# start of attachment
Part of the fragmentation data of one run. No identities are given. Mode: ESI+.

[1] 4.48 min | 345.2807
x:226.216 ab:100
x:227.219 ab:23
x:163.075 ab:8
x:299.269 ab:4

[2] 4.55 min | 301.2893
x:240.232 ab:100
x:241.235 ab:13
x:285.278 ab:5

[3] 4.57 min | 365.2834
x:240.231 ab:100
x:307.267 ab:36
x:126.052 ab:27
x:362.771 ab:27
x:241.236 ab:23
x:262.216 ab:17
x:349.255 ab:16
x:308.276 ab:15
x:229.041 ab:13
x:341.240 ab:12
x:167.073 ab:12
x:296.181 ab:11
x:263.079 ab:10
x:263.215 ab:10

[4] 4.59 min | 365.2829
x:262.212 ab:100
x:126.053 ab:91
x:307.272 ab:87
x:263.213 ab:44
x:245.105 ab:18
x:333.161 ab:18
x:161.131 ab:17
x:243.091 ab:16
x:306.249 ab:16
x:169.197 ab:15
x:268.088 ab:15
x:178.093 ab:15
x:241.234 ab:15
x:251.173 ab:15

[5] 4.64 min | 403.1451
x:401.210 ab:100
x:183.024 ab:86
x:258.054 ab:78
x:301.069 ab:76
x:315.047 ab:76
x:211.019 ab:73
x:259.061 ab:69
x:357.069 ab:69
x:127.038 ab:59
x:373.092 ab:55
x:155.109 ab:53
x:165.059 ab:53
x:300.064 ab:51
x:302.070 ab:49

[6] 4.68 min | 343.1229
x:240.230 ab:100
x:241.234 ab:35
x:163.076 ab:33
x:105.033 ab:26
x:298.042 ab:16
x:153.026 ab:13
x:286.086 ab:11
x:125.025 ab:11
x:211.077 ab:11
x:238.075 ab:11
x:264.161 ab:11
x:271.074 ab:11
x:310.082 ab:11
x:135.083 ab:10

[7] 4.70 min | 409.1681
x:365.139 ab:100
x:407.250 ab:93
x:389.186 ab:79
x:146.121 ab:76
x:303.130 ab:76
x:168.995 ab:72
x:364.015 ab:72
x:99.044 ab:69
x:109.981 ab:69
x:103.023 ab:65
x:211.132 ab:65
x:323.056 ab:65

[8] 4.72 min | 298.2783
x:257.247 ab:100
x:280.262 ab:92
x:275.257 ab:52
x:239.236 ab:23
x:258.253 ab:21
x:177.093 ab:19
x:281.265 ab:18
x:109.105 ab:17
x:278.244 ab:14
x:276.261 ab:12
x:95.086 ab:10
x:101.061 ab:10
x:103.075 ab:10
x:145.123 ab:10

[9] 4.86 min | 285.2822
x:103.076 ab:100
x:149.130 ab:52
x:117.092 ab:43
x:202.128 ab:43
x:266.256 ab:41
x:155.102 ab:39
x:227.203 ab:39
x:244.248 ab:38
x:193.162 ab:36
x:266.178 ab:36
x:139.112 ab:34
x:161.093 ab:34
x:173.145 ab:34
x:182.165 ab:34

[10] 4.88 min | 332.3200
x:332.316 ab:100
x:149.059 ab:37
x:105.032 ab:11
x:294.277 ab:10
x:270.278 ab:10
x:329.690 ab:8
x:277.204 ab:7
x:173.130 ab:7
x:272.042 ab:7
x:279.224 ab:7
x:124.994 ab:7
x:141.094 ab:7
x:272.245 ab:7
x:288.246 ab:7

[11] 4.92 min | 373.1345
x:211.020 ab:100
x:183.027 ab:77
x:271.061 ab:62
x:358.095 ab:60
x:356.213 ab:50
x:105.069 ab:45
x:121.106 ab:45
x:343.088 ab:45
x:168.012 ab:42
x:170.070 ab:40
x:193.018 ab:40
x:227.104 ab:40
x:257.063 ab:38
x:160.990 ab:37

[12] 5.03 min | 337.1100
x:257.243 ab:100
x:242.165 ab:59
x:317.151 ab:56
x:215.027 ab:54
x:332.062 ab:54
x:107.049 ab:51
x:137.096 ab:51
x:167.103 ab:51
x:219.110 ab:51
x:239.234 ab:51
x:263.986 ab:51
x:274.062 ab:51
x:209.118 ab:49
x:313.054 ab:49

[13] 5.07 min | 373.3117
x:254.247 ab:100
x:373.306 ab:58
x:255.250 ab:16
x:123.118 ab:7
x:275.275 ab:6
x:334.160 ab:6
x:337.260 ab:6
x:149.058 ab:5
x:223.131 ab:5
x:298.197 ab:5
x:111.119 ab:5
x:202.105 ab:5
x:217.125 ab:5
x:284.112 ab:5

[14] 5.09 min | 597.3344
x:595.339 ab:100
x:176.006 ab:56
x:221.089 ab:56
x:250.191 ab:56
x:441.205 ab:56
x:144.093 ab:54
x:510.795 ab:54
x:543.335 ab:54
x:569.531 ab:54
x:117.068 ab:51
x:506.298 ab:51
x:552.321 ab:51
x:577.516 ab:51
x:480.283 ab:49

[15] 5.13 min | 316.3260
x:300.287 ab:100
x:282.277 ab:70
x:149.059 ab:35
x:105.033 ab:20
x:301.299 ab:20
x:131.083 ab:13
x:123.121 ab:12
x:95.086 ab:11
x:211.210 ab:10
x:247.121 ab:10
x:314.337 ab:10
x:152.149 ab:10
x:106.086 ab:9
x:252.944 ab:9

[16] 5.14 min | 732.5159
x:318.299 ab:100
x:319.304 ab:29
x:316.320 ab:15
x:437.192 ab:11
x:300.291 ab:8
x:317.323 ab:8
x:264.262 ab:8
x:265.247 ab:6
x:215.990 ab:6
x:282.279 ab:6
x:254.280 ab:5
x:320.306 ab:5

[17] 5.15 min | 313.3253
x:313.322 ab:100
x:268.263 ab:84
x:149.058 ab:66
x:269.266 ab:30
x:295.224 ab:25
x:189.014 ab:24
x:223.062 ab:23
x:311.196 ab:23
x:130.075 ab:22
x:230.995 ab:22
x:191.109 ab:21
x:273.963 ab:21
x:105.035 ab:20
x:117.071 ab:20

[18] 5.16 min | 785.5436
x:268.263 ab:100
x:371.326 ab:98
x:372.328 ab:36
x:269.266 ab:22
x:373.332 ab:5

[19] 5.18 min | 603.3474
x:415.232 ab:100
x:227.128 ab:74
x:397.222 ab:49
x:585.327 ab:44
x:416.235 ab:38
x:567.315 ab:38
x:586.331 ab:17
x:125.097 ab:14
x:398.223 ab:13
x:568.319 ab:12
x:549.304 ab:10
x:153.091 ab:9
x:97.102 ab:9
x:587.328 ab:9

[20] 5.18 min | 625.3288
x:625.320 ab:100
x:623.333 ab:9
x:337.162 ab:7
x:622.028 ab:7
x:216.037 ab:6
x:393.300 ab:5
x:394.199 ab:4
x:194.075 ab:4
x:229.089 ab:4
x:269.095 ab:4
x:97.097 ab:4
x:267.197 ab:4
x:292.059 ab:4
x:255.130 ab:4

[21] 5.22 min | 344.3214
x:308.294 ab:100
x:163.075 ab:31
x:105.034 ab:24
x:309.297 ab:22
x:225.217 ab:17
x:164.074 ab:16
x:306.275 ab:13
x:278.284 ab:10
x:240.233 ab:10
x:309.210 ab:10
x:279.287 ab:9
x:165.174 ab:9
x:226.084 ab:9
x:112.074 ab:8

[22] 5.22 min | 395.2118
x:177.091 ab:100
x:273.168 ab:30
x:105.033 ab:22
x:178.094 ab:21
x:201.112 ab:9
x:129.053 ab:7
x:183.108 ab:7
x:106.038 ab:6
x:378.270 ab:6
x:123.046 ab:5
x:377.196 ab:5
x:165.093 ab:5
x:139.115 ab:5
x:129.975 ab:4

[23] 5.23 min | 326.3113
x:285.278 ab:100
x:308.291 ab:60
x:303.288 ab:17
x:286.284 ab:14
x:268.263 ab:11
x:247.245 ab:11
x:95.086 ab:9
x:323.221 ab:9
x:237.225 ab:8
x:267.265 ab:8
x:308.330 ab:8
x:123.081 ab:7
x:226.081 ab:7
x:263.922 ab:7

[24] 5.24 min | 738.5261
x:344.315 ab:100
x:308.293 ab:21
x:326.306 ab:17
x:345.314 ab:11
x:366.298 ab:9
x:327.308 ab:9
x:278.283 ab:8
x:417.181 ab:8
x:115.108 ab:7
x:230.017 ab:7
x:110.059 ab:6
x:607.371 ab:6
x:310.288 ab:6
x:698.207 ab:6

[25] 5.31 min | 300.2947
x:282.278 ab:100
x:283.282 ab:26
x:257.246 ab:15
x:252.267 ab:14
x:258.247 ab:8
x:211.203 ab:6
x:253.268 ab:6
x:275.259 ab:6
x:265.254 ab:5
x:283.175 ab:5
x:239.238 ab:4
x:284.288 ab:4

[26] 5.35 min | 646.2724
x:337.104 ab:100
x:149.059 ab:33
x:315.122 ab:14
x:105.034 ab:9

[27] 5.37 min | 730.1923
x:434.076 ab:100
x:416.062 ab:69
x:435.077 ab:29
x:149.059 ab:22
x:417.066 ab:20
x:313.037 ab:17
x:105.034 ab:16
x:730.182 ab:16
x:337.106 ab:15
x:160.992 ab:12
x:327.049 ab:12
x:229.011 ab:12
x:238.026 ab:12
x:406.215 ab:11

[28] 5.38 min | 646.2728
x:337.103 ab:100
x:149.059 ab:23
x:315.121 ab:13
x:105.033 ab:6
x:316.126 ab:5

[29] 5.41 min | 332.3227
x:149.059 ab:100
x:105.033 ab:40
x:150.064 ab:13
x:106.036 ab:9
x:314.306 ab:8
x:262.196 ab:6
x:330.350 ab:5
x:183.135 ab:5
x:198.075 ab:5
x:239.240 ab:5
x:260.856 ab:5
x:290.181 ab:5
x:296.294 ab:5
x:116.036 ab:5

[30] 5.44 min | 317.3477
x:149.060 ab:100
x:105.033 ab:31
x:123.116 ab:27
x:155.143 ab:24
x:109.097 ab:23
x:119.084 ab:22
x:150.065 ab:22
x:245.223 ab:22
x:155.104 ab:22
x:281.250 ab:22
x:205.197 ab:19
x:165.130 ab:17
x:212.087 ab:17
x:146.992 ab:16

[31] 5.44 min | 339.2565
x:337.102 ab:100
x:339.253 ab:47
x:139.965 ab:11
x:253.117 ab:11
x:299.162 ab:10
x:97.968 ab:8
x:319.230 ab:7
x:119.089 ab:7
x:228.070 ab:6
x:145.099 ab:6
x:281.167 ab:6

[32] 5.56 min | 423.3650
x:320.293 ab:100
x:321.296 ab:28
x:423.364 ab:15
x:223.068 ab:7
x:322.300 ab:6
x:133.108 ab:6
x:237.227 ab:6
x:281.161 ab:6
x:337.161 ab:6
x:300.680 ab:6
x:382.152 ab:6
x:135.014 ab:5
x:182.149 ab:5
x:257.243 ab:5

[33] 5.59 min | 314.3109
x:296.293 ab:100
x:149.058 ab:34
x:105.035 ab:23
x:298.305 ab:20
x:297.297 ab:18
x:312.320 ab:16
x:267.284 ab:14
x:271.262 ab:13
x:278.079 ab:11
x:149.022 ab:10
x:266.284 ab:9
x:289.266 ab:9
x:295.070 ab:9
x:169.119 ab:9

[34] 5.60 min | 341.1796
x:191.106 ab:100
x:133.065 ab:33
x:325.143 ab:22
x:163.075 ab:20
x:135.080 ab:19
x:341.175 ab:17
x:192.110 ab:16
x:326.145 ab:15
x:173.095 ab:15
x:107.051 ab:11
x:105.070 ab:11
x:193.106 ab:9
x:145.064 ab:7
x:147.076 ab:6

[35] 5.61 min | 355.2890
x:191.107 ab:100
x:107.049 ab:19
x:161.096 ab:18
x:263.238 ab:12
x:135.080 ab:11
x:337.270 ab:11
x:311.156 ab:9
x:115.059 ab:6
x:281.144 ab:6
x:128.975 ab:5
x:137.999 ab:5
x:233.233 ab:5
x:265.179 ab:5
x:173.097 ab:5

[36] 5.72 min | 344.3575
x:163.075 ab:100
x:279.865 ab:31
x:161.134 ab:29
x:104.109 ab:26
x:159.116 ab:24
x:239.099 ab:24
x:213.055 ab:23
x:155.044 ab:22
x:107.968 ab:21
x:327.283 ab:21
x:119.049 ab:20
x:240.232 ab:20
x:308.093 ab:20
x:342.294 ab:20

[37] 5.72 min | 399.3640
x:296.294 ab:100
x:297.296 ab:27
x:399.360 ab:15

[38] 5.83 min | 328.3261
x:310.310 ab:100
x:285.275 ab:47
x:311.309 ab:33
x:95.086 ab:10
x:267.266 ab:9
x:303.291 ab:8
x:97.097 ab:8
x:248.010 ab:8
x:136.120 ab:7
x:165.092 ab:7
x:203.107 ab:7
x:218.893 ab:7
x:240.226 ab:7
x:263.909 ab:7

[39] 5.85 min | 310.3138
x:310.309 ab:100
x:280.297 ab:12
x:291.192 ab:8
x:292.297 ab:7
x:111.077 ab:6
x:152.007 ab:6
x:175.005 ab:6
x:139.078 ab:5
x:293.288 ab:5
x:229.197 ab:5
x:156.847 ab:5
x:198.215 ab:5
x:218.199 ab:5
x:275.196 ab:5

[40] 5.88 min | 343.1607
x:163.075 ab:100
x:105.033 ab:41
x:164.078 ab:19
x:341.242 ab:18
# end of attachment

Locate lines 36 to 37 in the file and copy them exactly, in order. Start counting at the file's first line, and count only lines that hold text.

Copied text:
x:169.197 ab:15
x:268.088 ab:15